Rainy days on Fridays never get us down, at least not where our damp but undaunted Wells Fargo volunteers were concerned. We were impressed by their dedication and thankful, again, for their help. If we had been able to finish the rain gardens prior to our volunteer day on Friday, July 11, we would have had near perfect conditions to test their functioning (the rain gardens, not the volunteers).
The Big Question: will the rain stop so we can work outside?
Photo by J. Harrington
Our intrepid volunteers had managed to get the site prepared by removing the old fence posts and getting the planting beds dug and prepared. Here's a site plan to give you a sense of what we're working toward. A rain garden goes in each of the top corners. The north garden is on the left and the south garden, naturally, is then on the right.
Plans developed by: Capital Region Watershed District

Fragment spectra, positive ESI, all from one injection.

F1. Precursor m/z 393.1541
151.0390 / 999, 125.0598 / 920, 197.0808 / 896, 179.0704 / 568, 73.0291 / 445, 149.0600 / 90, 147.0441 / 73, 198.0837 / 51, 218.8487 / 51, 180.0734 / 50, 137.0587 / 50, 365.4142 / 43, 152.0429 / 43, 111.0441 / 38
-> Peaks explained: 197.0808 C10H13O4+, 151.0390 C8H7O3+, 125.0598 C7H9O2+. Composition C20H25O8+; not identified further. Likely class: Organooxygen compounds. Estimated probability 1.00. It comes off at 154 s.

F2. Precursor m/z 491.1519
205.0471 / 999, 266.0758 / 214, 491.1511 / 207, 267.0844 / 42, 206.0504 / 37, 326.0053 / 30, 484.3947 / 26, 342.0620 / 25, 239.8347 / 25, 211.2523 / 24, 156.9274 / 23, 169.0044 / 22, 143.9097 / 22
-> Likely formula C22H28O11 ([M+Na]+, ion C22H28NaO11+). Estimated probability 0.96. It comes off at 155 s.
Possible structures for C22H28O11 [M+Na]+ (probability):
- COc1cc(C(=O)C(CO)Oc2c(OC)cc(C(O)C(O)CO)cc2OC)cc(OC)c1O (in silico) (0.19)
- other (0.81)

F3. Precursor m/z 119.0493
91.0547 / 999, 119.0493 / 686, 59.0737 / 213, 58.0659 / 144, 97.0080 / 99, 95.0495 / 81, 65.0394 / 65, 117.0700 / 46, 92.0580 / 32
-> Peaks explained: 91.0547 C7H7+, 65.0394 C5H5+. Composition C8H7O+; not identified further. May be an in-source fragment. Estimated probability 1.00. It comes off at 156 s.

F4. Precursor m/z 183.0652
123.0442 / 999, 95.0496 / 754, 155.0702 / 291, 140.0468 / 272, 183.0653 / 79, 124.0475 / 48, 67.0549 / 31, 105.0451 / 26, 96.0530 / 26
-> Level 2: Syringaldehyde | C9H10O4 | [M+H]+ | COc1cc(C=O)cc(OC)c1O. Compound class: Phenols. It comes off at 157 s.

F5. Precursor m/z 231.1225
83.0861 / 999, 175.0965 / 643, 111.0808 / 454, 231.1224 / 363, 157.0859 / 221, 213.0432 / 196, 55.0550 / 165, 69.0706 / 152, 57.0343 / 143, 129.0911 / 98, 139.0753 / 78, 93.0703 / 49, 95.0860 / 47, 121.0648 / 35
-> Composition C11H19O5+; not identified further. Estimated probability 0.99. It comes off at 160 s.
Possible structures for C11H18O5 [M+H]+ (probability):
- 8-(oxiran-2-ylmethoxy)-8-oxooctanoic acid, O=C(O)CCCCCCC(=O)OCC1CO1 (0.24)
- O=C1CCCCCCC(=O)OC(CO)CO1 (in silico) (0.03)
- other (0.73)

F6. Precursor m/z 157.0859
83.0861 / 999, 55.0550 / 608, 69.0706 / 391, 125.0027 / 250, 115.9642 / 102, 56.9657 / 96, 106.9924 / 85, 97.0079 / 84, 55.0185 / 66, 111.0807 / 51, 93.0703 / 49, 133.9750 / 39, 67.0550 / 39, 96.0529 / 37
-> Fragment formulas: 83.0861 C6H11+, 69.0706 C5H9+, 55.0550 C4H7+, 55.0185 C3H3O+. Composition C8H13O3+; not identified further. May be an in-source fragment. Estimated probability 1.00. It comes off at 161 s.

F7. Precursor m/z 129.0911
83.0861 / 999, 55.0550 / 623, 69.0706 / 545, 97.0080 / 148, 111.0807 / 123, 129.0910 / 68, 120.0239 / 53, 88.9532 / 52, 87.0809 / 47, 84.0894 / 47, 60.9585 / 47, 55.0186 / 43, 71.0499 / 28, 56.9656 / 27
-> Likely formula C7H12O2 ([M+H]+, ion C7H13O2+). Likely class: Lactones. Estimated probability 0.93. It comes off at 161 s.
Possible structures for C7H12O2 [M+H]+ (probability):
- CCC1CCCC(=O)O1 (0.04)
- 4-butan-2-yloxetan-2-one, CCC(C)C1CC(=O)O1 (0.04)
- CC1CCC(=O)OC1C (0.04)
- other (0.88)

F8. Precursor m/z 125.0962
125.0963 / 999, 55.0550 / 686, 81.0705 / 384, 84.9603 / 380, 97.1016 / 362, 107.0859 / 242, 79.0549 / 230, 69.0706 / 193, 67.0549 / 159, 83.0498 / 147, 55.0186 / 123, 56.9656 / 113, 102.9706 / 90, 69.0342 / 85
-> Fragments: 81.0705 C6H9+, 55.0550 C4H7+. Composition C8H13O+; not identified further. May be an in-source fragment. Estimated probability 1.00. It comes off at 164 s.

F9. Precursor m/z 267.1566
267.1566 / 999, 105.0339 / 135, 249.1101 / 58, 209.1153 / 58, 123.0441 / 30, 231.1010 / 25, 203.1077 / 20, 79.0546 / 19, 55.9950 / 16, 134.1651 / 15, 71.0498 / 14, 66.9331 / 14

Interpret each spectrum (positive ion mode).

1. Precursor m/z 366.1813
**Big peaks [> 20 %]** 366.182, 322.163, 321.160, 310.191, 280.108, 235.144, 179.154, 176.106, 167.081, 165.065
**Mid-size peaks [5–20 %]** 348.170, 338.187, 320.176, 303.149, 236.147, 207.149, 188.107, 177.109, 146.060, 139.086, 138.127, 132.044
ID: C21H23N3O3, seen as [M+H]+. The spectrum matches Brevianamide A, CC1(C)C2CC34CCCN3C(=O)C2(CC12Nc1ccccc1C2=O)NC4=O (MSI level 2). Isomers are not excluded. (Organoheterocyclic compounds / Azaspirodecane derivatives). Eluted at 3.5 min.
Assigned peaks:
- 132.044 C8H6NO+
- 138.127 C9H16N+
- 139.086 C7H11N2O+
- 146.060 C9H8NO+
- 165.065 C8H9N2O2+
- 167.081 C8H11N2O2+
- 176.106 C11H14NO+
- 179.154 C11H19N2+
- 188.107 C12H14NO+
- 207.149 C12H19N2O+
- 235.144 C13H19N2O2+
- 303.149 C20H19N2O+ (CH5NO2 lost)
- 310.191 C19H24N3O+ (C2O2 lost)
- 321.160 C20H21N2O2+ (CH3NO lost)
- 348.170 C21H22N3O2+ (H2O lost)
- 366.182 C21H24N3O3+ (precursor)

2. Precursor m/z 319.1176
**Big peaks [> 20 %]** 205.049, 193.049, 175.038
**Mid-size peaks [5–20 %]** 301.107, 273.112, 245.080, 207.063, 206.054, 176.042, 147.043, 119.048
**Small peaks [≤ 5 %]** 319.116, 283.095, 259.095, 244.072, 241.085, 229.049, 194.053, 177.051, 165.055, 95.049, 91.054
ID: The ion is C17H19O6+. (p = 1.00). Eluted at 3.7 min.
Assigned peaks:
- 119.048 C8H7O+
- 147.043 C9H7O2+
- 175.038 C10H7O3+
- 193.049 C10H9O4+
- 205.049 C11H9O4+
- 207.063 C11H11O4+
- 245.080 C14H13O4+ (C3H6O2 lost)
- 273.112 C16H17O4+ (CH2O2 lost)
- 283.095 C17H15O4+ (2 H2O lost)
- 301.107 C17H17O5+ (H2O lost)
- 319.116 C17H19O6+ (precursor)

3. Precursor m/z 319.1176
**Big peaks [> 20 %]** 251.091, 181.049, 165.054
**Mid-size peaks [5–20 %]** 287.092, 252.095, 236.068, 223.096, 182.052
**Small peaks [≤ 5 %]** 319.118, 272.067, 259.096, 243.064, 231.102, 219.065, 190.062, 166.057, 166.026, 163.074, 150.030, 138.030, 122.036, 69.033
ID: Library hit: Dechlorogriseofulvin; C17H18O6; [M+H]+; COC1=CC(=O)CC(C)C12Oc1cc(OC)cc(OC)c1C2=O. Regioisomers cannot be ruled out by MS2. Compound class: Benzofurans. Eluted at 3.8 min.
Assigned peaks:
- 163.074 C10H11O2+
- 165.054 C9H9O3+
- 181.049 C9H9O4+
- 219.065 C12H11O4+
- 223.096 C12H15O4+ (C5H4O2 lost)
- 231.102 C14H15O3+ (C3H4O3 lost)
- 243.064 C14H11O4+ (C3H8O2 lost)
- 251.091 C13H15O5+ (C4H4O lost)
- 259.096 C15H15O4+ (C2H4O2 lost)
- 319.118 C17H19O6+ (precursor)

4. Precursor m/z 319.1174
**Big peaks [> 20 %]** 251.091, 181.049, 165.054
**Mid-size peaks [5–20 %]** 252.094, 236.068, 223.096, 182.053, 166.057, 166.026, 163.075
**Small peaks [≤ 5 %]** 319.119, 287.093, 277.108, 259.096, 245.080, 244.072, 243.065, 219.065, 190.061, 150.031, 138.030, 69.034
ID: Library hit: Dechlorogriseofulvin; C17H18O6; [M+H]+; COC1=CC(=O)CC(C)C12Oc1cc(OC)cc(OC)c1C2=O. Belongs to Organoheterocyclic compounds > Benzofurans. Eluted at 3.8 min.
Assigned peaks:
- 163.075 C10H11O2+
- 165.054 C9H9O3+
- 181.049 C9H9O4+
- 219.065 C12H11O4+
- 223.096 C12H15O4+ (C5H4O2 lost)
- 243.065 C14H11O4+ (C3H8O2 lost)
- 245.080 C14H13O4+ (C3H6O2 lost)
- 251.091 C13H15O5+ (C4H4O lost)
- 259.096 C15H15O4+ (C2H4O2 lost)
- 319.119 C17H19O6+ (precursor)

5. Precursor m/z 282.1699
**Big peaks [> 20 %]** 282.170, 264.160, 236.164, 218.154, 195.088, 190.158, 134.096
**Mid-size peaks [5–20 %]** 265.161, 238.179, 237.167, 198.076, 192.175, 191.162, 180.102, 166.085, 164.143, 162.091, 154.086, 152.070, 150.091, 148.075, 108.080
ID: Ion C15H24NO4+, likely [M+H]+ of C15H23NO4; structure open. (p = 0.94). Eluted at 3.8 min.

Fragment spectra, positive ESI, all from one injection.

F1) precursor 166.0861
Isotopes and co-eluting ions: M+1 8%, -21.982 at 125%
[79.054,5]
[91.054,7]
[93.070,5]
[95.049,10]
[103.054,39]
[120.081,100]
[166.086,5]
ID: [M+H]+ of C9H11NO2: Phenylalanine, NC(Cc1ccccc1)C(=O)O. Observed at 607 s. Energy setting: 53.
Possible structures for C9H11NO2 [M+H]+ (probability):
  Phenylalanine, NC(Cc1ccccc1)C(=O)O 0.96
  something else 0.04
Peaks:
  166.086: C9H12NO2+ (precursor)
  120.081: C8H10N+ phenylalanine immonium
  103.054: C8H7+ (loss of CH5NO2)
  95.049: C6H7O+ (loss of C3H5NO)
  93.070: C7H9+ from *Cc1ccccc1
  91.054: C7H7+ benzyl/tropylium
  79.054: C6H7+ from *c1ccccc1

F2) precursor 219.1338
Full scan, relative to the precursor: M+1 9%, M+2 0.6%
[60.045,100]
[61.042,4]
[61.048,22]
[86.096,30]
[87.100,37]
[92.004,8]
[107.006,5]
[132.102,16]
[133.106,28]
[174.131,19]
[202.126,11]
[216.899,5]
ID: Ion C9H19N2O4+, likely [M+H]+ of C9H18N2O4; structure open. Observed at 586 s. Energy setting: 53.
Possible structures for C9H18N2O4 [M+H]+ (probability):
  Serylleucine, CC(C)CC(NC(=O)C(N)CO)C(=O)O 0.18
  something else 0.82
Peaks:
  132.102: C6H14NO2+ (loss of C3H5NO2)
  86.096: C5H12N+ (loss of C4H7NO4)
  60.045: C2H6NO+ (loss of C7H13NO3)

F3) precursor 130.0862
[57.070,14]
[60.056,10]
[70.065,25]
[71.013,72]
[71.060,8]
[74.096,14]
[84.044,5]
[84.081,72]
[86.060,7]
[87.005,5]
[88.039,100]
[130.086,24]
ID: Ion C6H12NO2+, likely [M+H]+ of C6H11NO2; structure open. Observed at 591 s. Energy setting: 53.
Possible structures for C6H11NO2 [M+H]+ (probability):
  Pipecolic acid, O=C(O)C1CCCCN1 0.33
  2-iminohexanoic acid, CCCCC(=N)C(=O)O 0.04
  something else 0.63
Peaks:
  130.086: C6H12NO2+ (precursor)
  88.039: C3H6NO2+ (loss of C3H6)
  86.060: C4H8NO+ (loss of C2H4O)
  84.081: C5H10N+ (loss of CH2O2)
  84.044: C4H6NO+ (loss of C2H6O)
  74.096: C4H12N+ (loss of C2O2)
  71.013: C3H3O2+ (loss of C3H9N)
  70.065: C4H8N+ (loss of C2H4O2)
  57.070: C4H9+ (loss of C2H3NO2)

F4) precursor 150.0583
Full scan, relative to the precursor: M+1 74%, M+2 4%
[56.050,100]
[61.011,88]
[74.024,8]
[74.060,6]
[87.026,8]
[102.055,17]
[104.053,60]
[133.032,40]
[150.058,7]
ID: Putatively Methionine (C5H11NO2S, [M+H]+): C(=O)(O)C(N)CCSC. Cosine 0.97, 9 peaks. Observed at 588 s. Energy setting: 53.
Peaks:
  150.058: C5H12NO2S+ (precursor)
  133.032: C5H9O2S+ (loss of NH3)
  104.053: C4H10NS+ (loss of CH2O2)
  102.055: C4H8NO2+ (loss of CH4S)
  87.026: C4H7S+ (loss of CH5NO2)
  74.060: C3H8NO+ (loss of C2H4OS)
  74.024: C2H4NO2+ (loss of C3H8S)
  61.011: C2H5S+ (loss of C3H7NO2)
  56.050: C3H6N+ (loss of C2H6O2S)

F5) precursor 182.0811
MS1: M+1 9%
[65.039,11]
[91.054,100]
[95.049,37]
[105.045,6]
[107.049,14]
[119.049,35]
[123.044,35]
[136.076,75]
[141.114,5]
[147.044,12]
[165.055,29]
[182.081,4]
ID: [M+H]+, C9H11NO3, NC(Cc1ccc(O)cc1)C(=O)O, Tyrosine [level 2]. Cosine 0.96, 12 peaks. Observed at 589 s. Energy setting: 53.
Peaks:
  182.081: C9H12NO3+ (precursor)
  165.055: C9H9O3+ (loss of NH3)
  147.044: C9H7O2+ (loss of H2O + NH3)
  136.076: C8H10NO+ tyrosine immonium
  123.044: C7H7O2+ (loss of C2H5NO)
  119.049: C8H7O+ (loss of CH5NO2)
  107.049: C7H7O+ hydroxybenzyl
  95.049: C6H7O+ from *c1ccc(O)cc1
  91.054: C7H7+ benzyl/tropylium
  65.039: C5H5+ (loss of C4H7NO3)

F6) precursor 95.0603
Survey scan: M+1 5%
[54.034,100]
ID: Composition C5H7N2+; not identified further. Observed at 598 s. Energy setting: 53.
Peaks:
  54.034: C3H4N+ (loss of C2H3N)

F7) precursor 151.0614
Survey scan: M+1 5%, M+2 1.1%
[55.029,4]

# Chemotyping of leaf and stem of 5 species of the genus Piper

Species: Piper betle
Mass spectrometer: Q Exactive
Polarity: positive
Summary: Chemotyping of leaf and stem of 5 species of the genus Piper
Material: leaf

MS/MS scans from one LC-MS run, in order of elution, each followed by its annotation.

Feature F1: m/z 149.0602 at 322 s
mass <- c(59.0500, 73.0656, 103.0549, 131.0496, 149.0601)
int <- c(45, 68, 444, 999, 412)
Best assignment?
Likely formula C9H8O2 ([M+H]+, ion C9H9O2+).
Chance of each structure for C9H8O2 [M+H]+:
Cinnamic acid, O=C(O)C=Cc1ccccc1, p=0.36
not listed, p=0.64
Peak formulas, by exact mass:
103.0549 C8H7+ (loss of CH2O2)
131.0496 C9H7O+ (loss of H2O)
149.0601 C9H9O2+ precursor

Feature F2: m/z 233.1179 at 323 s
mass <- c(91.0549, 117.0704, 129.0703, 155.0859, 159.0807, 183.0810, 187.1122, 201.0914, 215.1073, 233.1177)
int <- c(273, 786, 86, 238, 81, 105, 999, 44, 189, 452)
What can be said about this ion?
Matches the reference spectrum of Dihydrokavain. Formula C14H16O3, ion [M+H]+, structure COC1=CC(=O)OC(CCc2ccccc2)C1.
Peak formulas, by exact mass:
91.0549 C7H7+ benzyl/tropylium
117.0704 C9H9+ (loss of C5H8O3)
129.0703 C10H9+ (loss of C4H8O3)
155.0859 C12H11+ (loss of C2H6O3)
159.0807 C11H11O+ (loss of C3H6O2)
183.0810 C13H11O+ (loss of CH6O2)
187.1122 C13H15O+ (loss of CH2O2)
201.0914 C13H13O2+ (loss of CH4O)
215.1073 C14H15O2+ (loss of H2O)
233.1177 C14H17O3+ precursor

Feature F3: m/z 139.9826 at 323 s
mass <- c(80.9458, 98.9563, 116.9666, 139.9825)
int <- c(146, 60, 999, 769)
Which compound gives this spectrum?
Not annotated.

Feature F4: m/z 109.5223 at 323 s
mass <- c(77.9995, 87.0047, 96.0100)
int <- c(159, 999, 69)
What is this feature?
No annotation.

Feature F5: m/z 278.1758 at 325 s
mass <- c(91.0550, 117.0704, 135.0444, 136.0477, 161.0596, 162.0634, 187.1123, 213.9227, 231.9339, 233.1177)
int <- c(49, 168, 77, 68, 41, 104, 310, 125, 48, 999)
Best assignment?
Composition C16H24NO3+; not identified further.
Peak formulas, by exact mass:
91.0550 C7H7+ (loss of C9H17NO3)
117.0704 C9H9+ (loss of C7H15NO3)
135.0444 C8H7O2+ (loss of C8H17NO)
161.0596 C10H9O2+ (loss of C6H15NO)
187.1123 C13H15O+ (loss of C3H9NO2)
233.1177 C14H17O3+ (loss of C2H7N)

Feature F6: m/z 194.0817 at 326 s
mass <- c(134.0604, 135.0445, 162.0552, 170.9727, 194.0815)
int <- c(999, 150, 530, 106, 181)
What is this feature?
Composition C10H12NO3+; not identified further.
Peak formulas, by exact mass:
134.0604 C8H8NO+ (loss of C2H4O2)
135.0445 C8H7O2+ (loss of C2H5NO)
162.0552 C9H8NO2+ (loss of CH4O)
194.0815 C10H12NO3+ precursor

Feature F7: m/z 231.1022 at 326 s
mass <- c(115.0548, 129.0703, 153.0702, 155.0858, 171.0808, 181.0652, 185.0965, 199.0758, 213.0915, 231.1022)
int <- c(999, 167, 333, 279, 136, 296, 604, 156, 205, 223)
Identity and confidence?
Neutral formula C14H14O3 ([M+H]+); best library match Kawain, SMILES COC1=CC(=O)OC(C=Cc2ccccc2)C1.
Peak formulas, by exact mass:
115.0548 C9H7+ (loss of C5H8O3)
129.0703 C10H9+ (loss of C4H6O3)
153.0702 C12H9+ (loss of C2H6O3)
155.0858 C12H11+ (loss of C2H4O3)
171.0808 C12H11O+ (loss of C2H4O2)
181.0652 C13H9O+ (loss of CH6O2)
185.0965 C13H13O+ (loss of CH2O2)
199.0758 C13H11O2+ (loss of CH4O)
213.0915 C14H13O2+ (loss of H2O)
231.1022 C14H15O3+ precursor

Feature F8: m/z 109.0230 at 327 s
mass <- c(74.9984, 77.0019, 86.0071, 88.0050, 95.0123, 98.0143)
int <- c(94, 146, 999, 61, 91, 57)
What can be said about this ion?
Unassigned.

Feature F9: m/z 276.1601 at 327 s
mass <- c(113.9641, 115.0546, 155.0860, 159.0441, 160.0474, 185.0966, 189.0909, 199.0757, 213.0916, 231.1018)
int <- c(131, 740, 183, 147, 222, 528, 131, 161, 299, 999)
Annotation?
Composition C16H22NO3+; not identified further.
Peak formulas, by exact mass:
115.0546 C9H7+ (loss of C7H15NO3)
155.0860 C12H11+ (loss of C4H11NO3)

& Ramsey Conservation District
Details of the plantings at each location are shown in the following two figures.
Here is a list of what will be planted in the
North rain garden Qty: Scientific Name: Common Name: Size: Spacing: Native 3 Amelanchier laevis Serviceberry 1 Gal 5' Yes 7 Aronia melanocarpa Black Chokeberry 1 Gal 5' Yes 18 Asclepias incarnata Swamp Milkweed 3.5" Pot 18"-24" o.c. Yes 15 Carex vulpinoidea Fox sedge 3.5" Pot 18"-24" o.c. Yes 9 Iris versicolor Blue Flag Iris 3.5" Pot 18"-24" o.c. Yes 14 Liatris aspera Rough Blazing Star 3.5" Pot 18"-24" o.c. Yes
Wells Fargo volunteer crew ready for work
The south garden, visible in the top photo between the sign and the truck, will have the same plants as listed for the North site, but not as many. Before the North garden could be planted, however, a notable stump needed to be dug out so the contractor can pull it later in the week.
digging in to dig out a stump